In the end, Chard, when all our half-baked attempts at the very American concepts of coolness and aloofness and ironicness falls apart, a Mariah Carey ballad can break our hearts and we all dance the night away to Madonna and 2NE1. Pero bilang Pinoy, kaya nating aminin at namnamin without qualifiers. That’s better than irony. That’s real.

21. dodo dayao - November 10, 2009

Oggs sobra kong natuyuan sa mg pinagsusulat natin, kahit re-post hindi ko na kaya. Hahaha. Isang araw na pahinga na lang magsusulat na ulit ako,. Birthday ng Sesame Street ngayon e. Hehe.

22. dodo dayao - November 10, 2009

The bench scene was the point where the film grew up a little. Fate works both ways – – -we got that. Open-ended and hopeful is how it should have finished, The sequence with Autumn was cute – -well,Autumn was cute at least ,cter than Summer really- – -but a cop-out. We didn’t need to see that as much as we didn’t need to see what happens to Marketa and Glen or to Faye and Tony. Oh well. Hollywood, what can you do?

23. Richard Bolisay - November 10, 2009

Naging personal bigla yung banat sa dulo, haha. I think we’ve changed through the years (vague, I know, but change is something you don’t notice most of the time) and I can’t tell if we’ve progressed too- – not that it’s relevant or useful in that said argument. Like I said in that fateful McDonald’s conversation (imagine, McDonald’s! American! even the place is “ironic”), we have imbibed that way of responding to things. Imbibing the culture is widely encompassing, that even “the ideal response” is passed from one race to another, from cinema to literature and other forms of communication. I look at it not as something bad- – apparently we always joke about me being mostly American and you and Thor favoring British- – but that’s what I like about it, the said plurality of understanding, the difference of opinion, the disagreements, these long comments in particular. Globalization- – such obese word, and such powerful idea too. Sadly films strive to be “global” – -or is it the other way around? The audience strives to be what they see in the movies? Maybe I can no longer differentiate which from which, Asian from European, American from British- – again, not that they are massively significant (’cause they are)- – but I am just content reading films based on emotions, responses, violent reactions. Like Summer crying in The Graduate, for example. And those comments of yours are sufficient enough to be a review, hehe.

24. Richard Bolisay - November 10, 2009

But Tom meeting Autumn is very. . .crucial, for the lack of better word. It had to be there, or else. . They cannot risk it.

25. dodo dayao - November 10, 2009

Yeah. Tom not meeting Autumn and the film ending on the bench would have been another movie. Something French. Or Korean. But I think I get your point – – or maybe not so much, expound please,specially about the risking. Hehe. I can forgive that scene, sure, but I prefer that it happened offscreeen – – – and maybe in real life, hahaha. Still hanging out at the shuttle terminal more than I probably should. Hehe. Maybe I should go apply for a job as well.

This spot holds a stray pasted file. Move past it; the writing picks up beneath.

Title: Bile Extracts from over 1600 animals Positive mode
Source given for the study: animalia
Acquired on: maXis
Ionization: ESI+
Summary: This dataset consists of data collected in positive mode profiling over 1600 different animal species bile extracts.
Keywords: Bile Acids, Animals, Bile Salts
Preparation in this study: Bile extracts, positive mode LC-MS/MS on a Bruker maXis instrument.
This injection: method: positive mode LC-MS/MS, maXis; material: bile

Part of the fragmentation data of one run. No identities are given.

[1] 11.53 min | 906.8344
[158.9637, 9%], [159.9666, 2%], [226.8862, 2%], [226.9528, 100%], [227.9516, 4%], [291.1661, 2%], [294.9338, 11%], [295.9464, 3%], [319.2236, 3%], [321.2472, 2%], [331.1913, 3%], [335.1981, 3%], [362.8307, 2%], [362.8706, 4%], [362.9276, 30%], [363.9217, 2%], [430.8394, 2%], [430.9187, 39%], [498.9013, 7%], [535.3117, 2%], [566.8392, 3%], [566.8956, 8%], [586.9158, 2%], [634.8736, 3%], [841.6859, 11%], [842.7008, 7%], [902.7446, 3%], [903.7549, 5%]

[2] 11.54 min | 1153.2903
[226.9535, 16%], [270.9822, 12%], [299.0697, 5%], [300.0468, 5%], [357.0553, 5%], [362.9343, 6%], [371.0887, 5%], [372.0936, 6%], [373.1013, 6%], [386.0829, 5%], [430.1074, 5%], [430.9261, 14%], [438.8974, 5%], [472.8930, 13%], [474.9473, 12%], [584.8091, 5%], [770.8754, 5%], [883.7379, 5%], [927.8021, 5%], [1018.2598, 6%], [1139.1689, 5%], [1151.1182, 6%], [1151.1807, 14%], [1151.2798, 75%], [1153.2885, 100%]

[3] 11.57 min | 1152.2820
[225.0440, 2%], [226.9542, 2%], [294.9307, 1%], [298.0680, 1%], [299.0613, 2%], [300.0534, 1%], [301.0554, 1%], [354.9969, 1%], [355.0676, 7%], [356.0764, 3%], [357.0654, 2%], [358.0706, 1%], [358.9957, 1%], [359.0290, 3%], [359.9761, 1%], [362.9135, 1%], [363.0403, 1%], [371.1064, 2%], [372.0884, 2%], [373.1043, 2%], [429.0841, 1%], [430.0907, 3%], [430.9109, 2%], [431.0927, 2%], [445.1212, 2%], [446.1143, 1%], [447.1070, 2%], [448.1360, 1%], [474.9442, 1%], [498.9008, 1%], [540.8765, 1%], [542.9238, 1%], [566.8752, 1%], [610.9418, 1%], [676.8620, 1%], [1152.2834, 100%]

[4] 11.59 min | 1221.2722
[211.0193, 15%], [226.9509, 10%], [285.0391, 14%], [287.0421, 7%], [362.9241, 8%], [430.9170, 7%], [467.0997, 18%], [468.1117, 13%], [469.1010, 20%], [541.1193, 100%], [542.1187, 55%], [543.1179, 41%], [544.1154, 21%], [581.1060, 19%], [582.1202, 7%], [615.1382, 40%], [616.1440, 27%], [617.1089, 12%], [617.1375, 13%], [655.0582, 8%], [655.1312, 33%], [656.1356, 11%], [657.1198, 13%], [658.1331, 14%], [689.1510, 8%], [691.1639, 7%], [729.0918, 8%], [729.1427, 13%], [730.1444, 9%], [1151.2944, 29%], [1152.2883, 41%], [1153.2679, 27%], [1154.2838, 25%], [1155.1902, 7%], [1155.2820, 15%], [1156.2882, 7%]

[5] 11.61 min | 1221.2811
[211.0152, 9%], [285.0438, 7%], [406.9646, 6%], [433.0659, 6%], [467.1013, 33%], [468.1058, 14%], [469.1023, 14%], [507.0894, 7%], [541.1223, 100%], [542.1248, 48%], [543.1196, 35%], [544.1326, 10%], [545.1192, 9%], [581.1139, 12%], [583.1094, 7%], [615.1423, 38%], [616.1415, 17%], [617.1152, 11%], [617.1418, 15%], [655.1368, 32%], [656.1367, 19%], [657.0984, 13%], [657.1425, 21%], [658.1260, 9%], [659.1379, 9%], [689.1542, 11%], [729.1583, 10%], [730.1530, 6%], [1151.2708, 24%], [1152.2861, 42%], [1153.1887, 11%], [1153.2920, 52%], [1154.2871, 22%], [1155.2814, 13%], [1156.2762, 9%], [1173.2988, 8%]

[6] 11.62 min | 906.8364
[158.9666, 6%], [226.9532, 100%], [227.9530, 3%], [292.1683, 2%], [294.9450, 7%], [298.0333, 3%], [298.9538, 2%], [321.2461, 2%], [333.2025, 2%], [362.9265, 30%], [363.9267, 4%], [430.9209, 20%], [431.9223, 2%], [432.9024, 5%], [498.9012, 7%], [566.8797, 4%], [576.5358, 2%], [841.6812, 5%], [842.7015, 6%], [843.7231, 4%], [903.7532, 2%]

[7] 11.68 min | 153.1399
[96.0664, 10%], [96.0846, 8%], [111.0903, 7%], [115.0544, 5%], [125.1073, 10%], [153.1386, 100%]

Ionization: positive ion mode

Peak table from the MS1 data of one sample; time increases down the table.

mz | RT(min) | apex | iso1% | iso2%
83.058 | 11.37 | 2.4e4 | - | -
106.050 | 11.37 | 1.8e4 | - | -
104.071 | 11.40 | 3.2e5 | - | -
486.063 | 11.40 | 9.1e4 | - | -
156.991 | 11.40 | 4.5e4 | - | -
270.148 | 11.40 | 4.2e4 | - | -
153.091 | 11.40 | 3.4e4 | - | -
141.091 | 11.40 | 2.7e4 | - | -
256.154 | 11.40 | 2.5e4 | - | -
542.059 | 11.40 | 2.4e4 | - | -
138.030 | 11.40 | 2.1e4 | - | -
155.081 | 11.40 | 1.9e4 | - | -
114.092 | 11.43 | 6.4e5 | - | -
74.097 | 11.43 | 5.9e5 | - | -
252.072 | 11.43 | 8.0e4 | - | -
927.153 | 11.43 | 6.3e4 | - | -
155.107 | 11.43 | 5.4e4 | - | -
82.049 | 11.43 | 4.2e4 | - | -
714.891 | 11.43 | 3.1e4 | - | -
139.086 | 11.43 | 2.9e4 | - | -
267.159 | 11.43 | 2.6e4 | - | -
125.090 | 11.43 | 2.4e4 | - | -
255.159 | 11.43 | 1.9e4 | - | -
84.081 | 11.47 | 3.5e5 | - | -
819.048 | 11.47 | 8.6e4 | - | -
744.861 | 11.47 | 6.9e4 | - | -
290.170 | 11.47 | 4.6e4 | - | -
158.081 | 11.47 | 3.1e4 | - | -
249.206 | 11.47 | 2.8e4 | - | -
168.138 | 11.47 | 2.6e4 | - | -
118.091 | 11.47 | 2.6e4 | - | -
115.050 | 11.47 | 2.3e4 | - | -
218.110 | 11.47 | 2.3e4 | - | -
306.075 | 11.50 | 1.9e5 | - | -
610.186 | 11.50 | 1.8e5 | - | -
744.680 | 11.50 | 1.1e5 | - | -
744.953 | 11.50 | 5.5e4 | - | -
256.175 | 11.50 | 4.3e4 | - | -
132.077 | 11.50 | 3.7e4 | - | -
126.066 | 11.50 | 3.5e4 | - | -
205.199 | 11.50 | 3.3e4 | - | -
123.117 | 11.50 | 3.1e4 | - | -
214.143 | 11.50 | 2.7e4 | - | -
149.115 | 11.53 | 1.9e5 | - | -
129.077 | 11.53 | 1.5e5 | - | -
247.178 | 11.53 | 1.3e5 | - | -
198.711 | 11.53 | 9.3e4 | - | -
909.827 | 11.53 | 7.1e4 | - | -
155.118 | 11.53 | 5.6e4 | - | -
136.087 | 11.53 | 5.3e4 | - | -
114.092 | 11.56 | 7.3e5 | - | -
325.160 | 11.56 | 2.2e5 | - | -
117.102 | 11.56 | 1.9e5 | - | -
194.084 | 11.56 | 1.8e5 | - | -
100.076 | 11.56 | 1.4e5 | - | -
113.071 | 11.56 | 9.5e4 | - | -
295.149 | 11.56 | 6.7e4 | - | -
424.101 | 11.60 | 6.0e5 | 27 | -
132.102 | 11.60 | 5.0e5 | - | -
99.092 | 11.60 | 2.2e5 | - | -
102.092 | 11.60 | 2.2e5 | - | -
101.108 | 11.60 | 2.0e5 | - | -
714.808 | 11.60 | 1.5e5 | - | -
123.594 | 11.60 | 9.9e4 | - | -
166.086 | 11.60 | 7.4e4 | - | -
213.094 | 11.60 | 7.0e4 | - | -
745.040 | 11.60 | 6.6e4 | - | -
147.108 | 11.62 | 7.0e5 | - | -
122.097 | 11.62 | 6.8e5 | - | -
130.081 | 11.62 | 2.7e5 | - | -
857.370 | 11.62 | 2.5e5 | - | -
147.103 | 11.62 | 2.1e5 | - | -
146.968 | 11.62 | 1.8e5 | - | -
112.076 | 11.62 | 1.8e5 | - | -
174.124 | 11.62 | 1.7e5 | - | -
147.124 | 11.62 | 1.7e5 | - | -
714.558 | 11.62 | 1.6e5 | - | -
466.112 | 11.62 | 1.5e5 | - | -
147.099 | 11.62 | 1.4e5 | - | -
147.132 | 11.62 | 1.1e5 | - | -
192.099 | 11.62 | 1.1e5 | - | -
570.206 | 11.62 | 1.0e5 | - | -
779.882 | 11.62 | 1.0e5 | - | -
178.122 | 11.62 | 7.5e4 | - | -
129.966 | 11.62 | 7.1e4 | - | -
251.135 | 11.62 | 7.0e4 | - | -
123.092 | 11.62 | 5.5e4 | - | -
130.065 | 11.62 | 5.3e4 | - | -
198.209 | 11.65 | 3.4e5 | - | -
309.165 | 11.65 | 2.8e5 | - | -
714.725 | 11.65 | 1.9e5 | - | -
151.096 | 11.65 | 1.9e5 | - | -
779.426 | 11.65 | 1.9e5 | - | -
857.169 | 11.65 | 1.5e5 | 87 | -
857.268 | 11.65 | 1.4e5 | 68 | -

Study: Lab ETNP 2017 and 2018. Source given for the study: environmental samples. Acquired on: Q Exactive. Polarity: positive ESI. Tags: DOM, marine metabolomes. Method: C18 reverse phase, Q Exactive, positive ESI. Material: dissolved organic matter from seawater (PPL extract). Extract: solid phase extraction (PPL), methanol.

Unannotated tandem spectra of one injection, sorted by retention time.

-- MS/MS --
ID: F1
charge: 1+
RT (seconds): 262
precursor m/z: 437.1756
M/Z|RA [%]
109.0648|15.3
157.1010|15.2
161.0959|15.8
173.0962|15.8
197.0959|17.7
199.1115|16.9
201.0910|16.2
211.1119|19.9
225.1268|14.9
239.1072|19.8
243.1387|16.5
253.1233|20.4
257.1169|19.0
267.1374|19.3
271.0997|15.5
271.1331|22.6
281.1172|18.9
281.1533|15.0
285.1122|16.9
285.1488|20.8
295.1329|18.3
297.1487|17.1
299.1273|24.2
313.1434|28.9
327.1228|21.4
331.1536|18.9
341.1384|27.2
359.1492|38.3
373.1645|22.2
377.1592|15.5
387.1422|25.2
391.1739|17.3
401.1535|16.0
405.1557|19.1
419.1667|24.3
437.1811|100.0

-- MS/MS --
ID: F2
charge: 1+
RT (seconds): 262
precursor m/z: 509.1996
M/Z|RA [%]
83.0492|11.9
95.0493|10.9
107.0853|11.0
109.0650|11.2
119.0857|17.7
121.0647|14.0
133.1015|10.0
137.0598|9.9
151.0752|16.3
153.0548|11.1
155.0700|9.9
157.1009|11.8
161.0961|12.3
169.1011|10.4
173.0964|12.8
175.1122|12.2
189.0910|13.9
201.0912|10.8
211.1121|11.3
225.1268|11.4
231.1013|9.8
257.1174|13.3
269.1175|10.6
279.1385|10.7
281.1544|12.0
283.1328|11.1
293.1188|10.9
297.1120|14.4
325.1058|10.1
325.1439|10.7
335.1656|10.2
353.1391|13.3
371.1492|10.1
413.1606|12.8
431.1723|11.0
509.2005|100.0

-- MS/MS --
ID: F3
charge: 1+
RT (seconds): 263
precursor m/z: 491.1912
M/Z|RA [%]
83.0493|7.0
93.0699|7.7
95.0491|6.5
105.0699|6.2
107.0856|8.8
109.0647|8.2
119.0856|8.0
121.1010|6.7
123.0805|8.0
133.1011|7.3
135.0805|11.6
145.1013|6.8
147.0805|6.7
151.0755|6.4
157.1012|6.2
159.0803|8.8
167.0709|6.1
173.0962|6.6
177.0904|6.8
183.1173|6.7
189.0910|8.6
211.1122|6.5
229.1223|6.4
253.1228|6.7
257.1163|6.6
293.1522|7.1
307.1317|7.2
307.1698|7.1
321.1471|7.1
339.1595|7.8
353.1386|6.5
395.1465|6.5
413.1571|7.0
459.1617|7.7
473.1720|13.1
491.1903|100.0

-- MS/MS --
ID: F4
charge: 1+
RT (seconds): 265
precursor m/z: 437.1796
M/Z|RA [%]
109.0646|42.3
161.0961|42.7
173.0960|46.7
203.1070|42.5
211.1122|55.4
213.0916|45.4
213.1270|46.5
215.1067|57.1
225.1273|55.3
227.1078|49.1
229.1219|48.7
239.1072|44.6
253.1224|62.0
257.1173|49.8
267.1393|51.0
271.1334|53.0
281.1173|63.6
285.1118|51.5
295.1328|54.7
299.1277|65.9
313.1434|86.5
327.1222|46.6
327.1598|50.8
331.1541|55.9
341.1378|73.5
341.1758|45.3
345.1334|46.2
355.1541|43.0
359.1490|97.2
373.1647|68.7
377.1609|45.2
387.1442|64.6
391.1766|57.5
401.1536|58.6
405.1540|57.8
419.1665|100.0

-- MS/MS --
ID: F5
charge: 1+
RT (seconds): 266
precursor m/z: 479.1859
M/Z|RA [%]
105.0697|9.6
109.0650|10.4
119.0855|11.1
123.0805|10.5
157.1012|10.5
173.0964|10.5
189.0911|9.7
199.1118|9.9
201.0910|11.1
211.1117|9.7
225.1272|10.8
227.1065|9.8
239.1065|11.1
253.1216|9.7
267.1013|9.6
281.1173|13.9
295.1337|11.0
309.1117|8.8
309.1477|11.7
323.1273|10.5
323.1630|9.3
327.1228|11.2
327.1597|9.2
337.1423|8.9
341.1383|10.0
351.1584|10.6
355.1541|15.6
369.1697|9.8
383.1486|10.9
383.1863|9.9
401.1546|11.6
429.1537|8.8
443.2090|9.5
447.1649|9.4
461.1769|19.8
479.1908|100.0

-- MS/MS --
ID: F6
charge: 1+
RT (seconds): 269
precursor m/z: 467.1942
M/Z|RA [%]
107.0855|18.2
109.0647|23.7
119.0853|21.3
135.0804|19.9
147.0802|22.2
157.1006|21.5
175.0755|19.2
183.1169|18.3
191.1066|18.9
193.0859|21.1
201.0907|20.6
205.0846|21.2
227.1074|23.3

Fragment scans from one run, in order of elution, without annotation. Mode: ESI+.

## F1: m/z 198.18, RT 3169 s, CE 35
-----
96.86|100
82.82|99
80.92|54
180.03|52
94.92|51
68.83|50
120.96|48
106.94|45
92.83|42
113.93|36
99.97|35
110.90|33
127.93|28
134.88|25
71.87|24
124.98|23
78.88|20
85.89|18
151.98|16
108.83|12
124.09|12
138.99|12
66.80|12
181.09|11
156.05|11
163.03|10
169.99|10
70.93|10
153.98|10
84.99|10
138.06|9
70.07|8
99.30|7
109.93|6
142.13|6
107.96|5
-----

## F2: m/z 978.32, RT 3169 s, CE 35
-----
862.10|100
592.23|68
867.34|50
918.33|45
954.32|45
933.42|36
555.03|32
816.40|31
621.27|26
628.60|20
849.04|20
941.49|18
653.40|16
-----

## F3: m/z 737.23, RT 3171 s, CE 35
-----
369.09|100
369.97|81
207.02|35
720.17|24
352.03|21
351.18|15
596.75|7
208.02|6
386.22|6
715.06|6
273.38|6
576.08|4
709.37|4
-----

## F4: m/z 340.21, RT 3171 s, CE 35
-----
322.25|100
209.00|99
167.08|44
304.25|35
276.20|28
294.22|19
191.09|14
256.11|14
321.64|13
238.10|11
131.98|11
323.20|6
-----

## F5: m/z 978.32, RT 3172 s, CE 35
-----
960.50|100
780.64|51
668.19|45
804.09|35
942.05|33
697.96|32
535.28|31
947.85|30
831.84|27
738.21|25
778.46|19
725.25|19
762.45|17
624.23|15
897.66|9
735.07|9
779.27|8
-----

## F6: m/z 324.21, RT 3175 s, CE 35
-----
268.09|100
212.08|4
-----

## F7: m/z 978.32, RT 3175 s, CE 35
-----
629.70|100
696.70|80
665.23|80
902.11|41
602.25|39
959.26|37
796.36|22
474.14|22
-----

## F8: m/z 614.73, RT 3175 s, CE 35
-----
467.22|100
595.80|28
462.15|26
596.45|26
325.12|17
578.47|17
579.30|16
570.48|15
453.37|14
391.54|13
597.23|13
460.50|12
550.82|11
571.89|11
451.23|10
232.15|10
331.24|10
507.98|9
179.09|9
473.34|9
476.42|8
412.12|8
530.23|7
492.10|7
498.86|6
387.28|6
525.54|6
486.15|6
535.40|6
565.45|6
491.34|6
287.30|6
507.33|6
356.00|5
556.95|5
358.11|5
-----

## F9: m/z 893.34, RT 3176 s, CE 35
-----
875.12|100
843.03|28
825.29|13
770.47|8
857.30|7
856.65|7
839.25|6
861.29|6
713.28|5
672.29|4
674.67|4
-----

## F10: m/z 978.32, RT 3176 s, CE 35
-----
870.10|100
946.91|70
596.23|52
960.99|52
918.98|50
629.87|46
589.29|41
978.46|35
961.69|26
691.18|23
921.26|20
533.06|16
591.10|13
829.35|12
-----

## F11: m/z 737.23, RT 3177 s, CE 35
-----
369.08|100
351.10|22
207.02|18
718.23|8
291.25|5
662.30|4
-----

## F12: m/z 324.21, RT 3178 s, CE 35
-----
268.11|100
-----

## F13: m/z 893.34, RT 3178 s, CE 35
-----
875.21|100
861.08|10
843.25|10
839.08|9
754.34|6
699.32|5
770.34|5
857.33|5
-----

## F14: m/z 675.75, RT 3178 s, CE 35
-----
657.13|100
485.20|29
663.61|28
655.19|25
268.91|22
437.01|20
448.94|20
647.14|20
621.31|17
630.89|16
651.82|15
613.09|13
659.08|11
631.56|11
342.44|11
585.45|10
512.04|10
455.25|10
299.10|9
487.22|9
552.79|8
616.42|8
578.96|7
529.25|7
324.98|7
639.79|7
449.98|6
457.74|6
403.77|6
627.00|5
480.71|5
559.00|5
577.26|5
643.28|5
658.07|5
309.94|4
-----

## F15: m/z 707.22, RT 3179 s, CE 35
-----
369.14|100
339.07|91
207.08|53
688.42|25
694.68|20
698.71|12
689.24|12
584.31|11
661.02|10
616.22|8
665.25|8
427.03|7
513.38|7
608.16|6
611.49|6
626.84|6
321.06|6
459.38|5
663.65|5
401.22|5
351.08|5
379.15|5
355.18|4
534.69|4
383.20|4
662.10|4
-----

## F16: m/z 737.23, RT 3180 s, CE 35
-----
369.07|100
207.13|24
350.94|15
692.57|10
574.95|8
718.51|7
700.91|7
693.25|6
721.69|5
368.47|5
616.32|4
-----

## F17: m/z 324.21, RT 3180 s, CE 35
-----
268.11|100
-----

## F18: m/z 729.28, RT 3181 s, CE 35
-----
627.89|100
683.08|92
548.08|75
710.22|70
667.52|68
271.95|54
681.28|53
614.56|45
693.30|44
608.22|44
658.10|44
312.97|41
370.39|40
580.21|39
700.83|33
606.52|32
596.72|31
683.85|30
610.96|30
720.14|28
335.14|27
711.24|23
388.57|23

The ironic distance I’m talking about is when we think we’re above emotions and that we’re sober enough to make up some clever theory on what it is we’re actually feeling – – -love ,grief,happiness – – -ohter than what it really is – – -love,grief,happiness. That’s very American. That’s very Summer – – least on the outside. Happiness,in particular, is something American pop culture (specially from the 90s) reiterates to us is nothing but a naive fantasy. When Pinoys get this way, it rings false, cracks me up. We smile through fucking catastrophes,after all. Our parents never complicated the uncomplicated the way the next generations after them did. They had no Kurt Cobain to fuck them up.

Magpakatotoo, di ba? Masentimyentong tao tayo kahit pagbali-baliktarin mo pa ang mundo. At masayahin. At mababa ang luha. At mapagmahal. Nasa dugo ika nga. Hindi cool siguro. Sige na nga. Uncool is the new cool anyway.

26. Richard Bolisay - November 10, 2009

Risking- – Webb may be thinking that an ending without Autumn wouldn’t sell much to his target audience, which would narrow us down and help us reveal who they are. Or maybe I’m wrong, it’s reverse psychology, and open endings don’t work anymore. But come to think of it, PLAYING MUSIC IN THE BACKGROUND still does, it’s a staple of filmmaking. Offscreen- -haha, suggestive? Like the next scene, autumn finally came, hehe. Real life sucks!

Oo, pero hindi ba, times they are a-changin’? Tama ka rin dun sa huling talata, pero ‘di ba nagbabago rin? At kumusta naman yung mga hindi natin kapanahunan? Hindi na sila Pinoy?

27. dodo dayao - November 10, 2009

I dunno. Chungking was kind of an open ending. The Breakup was kind of an open ending – – -and one that I found particularly moving. Maybe the movie could have ended with Tom stopping midway to the interview then cut to the numbers reverting back to. Or not.

Of course kahit puro “girl” at “dude” ang bukang bibig, kung dito pinanganak, Pinoy pa din. At sige na nga, Pinoys with ironic distance – – siguro nga sincere siya, hindi siya stance, hindi siya denial at hindi siya pagkukunwari. Times are a changin,sure, and if that’s what we’re changing into – – cold,distant,aloof paragons of cool, then I suppose that’s good. Maybe we are better off as a people,as a race, as a genration, nonchalant at funerals of loved ones and saying “I’m not sad. Sadness is an illusion.” in the coolest,most ironic Summer voice. (I was just being snarky with that last line. Pay no mind.)